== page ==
My regular calls for more polling diversity in a landscape dominated by Panelbase have been answered in double this month. Following last week’s YouGov poll, we’ve had a new kid on the block in the form of Savanta ComRes. Although ComRes aren’t a new pollster overall, they are new to Scottish polling. They certainly haven’t done any voting intention polls since 2016 that I’m aware of. In fact, of the 39 Holyrood polls since 2016, this is only the second not to come from our Triumvirate of Panelbase, YouGov and Survation. We last heard from another pollster, BMG, in October 2016.
However, the exciting freshness of this poll does mean there’s nothing to compare with. We won’t know whether the figures here are high or low by the standards of ComRes until they do another few polls, if indeed they do so. It’s also quite a short poll, just being Holyrood and Independence. Note that fieldwork dates overlapped with the YouGov poll, but with a few more days at the end.
(Also note, for anyone checking the Holyrood poll tracker, I haven’t logged the data for this one in there yet as I’m still anticipating there may be further release from Panelbase over the next few days, and am saving myself the bother of making changes twice!)
- Party – Vote% (Change vs last election or referendum)
Holyrood Voting Intention and Projection (Tracker)
- SNP – 43% (+1)
- Conservative – 21% (-2)
- Labour – 16% (-3)
- Green – 10% (+3)
- Liberal Democrat – 8% (+3)
Our only comparison being with 2016, this shows gains for the SNP, Greens and Lib Dems. It says a lot about the recent state of SNP polling that 43% looks quite low, despite still being an improvement on 2016 and just over twice the Conservative figure. Much of that difference is likely to be made up by the fact this is the highest Green figure any pollster has found since April 2019.
Lib Dem and Labour figures are also slightly rosier than recent YouGov and Panelbase findings. The Conservatives are about evens, but that means a decrease since the last election.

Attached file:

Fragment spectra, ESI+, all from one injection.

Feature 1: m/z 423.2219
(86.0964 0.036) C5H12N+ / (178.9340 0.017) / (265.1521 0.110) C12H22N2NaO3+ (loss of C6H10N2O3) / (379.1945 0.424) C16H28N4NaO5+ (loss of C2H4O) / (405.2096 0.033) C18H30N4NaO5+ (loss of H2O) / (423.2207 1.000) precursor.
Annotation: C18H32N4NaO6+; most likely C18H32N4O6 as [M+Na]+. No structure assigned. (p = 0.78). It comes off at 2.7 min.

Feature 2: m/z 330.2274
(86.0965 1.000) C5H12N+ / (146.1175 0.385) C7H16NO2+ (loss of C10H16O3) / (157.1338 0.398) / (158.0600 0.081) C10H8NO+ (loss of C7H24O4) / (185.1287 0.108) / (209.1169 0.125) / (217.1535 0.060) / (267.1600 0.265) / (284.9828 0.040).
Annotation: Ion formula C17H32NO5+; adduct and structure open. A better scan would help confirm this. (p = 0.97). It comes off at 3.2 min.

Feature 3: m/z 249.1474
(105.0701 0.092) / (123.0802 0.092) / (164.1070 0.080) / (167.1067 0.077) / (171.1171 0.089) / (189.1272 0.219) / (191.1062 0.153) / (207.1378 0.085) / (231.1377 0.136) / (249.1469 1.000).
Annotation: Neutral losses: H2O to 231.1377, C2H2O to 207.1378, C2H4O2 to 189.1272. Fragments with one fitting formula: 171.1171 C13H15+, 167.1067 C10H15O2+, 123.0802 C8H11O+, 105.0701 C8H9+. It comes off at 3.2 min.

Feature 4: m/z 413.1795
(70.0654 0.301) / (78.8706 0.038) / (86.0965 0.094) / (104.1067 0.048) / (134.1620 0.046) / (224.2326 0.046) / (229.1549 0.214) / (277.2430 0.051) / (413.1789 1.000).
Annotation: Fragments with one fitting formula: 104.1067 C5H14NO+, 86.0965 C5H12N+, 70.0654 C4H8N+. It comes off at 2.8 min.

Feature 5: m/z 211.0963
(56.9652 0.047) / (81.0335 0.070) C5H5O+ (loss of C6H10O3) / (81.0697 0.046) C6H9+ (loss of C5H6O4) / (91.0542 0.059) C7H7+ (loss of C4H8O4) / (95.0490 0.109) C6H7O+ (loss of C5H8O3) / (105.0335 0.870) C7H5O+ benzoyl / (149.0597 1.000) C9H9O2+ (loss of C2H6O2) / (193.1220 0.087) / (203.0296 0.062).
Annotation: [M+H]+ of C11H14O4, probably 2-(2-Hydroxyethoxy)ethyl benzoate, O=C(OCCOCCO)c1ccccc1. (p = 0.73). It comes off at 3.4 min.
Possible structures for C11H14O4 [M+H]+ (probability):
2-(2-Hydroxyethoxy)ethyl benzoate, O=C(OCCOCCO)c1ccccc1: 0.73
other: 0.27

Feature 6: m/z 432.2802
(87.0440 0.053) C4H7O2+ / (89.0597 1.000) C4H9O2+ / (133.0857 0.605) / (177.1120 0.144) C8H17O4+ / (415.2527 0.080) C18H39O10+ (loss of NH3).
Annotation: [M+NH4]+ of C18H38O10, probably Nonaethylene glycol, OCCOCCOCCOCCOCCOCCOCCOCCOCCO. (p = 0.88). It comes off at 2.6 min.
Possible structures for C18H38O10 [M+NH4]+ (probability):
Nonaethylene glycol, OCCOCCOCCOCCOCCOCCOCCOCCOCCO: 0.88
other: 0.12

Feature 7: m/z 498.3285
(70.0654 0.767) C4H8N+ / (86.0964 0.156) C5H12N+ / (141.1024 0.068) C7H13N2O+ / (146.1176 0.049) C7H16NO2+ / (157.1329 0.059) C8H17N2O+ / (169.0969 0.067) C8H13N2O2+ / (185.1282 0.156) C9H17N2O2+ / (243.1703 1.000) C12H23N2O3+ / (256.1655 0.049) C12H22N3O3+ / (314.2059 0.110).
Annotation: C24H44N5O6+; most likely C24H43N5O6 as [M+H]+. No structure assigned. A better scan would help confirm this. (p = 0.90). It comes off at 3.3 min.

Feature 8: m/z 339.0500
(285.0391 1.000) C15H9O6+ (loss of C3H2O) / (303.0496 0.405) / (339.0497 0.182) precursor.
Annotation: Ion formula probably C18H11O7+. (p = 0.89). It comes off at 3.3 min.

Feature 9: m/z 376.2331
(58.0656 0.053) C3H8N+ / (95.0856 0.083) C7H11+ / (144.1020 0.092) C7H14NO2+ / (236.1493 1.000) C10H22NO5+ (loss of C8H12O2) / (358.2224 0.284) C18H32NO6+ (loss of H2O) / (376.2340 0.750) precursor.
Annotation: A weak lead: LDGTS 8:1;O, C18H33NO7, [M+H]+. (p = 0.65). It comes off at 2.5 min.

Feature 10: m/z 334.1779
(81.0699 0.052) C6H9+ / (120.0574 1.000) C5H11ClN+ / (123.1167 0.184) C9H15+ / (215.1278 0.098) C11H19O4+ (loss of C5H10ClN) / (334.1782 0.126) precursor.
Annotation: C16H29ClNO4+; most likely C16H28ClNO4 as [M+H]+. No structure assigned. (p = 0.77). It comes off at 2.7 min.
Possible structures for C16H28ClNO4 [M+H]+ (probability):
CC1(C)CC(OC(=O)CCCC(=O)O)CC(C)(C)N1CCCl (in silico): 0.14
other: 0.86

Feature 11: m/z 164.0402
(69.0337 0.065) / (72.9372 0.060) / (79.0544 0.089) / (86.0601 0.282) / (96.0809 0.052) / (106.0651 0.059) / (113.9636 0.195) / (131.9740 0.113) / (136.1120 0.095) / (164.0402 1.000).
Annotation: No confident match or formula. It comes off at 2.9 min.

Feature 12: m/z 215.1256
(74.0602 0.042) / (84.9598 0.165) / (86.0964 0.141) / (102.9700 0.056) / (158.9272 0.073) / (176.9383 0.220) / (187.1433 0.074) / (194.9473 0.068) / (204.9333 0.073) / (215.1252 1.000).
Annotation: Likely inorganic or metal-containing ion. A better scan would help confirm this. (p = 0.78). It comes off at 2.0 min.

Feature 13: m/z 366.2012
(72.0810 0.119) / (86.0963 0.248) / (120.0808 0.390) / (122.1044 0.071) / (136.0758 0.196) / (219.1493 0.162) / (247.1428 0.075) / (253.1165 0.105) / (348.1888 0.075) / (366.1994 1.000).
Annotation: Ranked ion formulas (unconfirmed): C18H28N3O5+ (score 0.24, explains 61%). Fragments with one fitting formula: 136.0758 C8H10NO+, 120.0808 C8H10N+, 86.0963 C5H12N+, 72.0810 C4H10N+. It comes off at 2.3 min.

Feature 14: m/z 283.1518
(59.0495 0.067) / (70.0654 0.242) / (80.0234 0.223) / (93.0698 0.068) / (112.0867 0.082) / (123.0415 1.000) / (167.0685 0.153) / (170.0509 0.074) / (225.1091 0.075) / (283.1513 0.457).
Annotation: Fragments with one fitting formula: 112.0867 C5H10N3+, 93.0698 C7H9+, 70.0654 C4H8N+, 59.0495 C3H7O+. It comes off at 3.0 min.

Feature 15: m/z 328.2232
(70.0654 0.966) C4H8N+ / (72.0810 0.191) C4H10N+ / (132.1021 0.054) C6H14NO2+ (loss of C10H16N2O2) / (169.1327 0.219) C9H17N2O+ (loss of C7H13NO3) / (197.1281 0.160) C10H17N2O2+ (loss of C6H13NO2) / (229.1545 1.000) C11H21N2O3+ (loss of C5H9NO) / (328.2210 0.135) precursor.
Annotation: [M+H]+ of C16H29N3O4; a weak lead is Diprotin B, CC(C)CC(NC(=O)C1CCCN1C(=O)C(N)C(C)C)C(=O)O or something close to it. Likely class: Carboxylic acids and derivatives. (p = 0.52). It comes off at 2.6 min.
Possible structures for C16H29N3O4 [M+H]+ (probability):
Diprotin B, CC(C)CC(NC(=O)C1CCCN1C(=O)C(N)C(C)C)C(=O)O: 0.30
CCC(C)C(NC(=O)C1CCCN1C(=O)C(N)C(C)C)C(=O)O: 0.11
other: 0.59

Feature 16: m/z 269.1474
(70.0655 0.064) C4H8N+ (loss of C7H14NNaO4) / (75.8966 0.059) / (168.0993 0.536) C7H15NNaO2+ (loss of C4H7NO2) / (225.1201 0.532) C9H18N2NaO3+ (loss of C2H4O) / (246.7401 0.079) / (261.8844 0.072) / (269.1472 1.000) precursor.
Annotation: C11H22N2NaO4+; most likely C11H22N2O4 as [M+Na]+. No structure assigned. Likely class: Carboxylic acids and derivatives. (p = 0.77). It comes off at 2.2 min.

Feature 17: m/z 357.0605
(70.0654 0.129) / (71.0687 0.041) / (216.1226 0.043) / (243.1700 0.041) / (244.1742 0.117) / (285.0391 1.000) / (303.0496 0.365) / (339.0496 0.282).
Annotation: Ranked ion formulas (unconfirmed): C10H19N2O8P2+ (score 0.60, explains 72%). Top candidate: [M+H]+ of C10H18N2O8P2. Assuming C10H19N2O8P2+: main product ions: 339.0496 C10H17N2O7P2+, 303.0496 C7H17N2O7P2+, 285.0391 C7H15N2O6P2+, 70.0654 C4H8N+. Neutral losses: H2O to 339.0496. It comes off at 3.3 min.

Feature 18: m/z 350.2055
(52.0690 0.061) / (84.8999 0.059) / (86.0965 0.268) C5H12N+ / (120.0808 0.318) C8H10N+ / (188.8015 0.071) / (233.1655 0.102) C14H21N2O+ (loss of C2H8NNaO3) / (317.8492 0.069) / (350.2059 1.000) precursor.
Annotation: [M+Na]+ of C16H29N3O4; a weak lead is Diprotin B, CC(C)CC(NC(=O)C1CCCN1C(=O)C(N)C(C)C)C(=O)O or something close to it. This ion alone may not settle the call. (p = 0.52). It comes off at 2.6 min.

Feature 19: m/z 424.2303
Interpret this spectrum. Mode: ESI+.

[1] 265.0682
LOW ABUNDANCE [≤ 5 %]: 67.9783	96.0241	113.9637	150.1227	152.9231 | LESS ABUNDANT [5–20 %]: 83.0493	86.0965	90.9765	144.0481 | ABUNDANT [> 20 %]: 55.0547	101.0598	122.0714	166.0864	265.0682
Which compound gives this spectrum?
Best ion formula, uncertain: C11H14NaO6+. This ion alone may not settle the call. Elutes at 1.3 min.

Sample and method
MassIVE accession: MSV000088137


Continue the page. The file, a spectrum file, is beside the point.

- SNP – 51% (+4)
- Conservative – 24% (+2)
- Labour – 17% (-6)
- Liberal Democrat – 6% (-2)
Interestingly, it’s slightly different for the Constituency vote, with the Conservatives up compared to 2016 and both Labour and Lib Dems down. As with the list figure, other recent highs can give a sense the SNP are “only” on 51% here, although that’s an absolute majority of the vote. With this first poll, ComRes appear to have fallen right in the middle of Panelbase (5% between SNP constituency and list vote) and YouGov (10% between votes) when it comes to the SNP’s gap on each vote, with 8% difference between the two ballots.
Anyway, if we do the usual projection into seats, it might look like;
- SNP – 67 (+4)
- Conservative – 26 (-5)
- Labour – 18 (-6)
- Green – 10 (+4)
- Liberal Democrat – 8 (+3)
Yet another poll with a clear SNP majority, though not as large as with other agencies. As the Greens and Lib Dems were up on the all-important list vote, they both also substantially increase their haul of seats. Thanks to that Constituency vote bump the Conservatives are (very narrowly, in some cases) projected to hold all 7 of their current constituencies, but losing list votes contributes to them dropping seats overall.
Constitutional (Independence Tracker)
Usual Independence question:
- Yes – 49%
- No – 42%
- Don’t Know – 9%
Unsurprisingly, this is in line with what other pollsters have found, with a Yes lead over No. This poll comes close to hitting the 50% mark before the exclusion of Don’t Knows. If we take those out, we’re left with:
- Yes – 54% (+9)
- No – 46% (-9)
Very nearly flipping the 2014 referendum result. We’re now at the point where Yes has averaged a lead in the polls for six whole months (the trend, per my arbitrary “last 5 polls” measure, started on the 14th of February). If this was uniform swing versus 2014, it’d give 21 councils that lean Yes, and 11 that lean No.
Finally, we’re onto those bits and pieces I like to do to illustrate more proportional election scenarios. Starting with the BBS-favoured “Scandinavian Style” electoral system (changes vs AMS projection):
- SNP – 56 (-11)
- Conservative – 28 (+2)
- Labour – 21 (+3)
- Green – 13 (+3)
- Liberal Democrat – 11 (+3)
As ever, the main effect is to correct the SNP’s over-representation. With just 43% of the list vote, they shouldn’t get a majority proportionally speaking, and this model ensures that and sees every other party better off than AMS. However, there’d still be a reasonably substantial lead for pro-Independence MSPs over their pro-Union counterparts, at 69 vs 60.
No Westminster figures in this poll, so the last bit is to show a range of alternative systems that further illustrate how lacking AMS is when it comes to accurately reflecting the views of voters.